Not knowing what to believe and where to go, Christopher works through all his choices and decides to head to London to stay with his mother. He walks 40 minutes to his school. Seeing his father's van parked outside the school, he asks a stranger for directions to the train station. Getting lost within the city, he traverses the city streets in a grid pattern until finally reaching the train station. Once inside - he is overwhelmed with the number of people walking around. A policeman comes up to him and asks if he needs help. The policeman helps Christopher get money out of the ATM and buy a train ticket.

As Christopher boards the train, he runs into the same policeman who tries to convince him to get off the train and meet up with his father. Before Christopher can respond, the train starts to move and the policeman decides that they will meet his father at the next stop. Christopher goes to the bathroom and then decides to hang out in the dark luggage rack across from the bathrooms. The train arrives at the next stop and Christopher can hear the policeman calling out for him. A few more stops later, the train arrives in London and Christopher decides to get off. Stopping at the information desk, Christopher is directed to the Underground in order to travel to his mother's place.

Again Christopher uses his powers of observation and mimics other passengers to get into the Underground. Once there he reads the map and determines which track to go to. The main issue occurs when the train approaches the station and causes lots of noise and the number of people increases. Christopher ends up staying 5 hours in the station before having the courage to get on the train.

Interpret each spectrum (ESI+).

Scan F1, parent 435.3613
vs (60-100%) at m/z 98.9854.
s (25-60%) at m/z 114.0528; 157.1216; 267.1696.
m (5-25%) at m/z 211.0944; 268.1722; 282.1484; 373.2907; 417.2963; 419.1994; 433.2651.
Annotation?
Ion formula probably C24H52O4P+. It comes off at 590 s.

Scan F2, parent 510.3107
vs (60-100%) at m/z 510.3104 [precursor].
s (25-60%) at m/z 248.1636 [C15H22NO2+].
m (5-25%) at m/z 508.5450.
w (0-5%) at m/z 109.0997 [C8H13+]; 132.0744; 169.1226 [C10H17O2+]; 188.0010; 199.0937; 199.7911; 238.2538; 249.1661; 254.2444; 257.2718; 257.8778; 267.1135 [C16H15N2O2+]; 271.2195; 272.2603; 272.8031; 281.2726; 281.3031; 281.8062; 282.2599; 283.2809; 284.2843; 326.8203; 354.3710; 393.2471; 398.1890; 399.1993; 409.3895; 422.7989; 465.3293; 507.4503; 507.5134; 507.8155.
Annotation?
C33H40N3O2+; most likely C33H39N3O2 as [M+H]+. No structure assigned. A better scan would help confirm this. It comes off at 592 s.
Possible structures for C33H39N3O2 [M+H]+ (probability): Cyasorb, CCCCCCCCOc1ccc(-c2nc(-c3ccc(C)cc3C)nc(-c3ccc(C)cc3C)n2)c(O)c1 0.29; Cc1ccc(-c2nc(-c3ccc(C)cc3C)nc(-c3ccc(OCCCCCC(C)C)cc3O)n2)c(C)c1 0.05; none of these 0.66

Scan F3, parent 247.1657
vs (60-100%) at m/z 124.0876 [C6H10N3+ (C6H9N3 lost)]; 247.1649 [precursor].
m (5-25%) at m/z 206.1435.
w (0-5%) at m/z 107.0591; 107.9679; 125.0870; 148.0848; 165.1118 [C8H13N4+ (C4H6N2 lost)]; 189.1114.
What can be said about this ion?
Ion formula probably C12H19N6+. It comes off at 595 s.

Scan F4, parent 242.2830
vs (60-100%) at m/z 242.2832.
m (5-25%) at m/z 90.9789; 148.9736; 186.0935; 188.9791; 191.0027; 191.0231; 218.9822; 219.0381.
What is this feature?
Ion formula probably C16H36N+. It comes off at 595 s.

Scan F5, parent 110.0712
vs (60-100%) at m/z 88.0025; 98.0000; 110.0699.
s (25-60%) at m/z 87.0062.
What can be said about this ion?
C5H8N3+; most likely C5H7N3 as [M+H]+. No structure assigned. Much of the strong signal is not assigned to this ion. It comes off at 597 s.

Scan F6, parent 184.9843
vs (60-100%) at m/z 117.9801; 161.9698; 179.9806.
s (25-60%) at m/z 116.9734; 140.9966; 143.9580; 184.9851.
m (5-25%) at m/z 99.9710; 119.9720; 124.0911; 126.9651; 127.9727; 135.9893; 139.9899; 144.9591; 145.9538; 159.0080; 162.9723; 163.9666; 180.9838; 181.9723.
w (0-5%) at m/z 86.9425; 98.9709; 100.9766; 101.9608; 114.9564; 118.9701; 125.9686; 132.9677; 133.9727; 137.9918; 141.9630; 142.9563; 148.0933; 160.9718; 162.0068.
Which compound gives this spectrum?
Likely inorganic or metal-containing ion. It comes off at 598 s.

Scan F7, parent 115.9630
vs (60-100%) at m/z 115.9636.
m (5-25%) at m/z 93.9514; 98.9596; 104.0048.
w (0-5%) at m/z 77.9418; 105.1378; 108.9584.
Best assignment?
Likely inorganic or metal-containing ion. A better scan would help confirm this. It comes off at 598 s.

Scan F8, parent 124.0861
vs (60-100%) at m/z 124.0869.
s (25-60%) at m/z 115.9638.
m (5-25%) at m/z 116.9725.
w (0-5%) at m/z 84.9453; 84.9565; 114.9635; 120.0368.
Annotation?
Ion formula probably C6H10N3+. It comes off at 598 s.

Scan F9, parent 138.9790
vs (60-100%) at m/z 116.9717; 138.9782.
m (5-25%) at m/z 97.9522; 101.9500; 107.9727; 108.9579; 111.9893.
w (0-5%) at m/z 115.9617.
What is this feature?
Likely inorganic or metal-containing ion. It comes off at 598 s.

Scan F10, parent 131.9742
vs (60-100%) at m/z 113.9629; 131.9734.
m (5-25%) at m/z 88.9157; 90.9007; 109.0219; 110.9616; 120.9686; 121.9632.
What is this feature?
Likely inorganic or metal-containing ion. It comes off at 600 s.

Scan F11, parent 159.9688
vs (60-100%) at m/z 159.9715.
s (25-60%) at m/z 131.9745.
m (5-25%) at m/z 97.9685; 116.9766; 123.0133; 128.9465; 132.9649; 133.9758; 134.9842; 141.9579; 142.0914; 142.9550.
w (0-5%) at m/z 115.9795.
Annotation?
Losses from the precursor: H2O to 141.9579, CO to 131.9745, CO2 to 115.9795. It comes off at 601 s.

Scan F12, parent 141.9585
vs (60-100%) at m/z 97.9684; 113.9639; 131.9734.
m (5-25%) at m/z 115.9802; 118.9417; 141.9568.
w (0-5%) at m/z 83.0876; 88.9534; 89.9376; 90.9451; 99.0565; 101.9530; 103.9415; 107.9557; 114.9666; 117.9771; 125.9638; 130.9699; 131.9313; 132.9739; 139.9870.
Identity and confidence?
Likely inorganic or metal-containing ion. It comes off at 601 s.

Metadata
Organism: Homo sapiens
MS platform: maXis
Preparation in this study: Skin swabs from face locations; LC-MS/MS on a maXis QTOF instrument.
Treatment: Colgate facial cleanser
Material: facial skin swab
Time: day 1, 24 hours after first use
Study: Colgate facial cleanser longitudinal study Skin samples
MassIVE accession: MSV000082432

Christopher finally arrives at his mother's place only to find her not there. She arrives shortly with Mr. Shears. Christopher tells her that his father said she was dead and he killed Wellington. They decide that Christopher can stay in London for a bit. The next day - Christopher's father arrives and demands that he comes back with him. Eventually, Christopher ends up living with his mother back in his home town - Swindon. Even though his father apologizes to him and gives him a puppy, Christopher never forgives his father.

I've not had experience with an autistic child/person in real life, therefore it's hard for me to relate to Mark's depiction of Christopher - an autistic boy - in this book. This character was clearly a composition of many characteristics (even stereotypes) of autism. The chapter numbers being prime numbers did throw me off at first. The math or science tangents got old by the end of the book. It's hard to believe that no one would have helped a young boy in the Underground for over 5 hours. The first half of the boy tended to drag until Christopher found out about his mother. In addition, the plot didn't engage me again until he started his journey to London. The ending was abrupt and was awkward.

I know this book won a few awards and was heralded as a first-rate insight into the mind of an autistic person. Maybe my lack of first-hand experience does not allow me to see the "brilliance" within this book. Or maybe since its been 6 years since this book was first published - the mind of an autistic person is not as "ground-breaking" as it was back in 2004.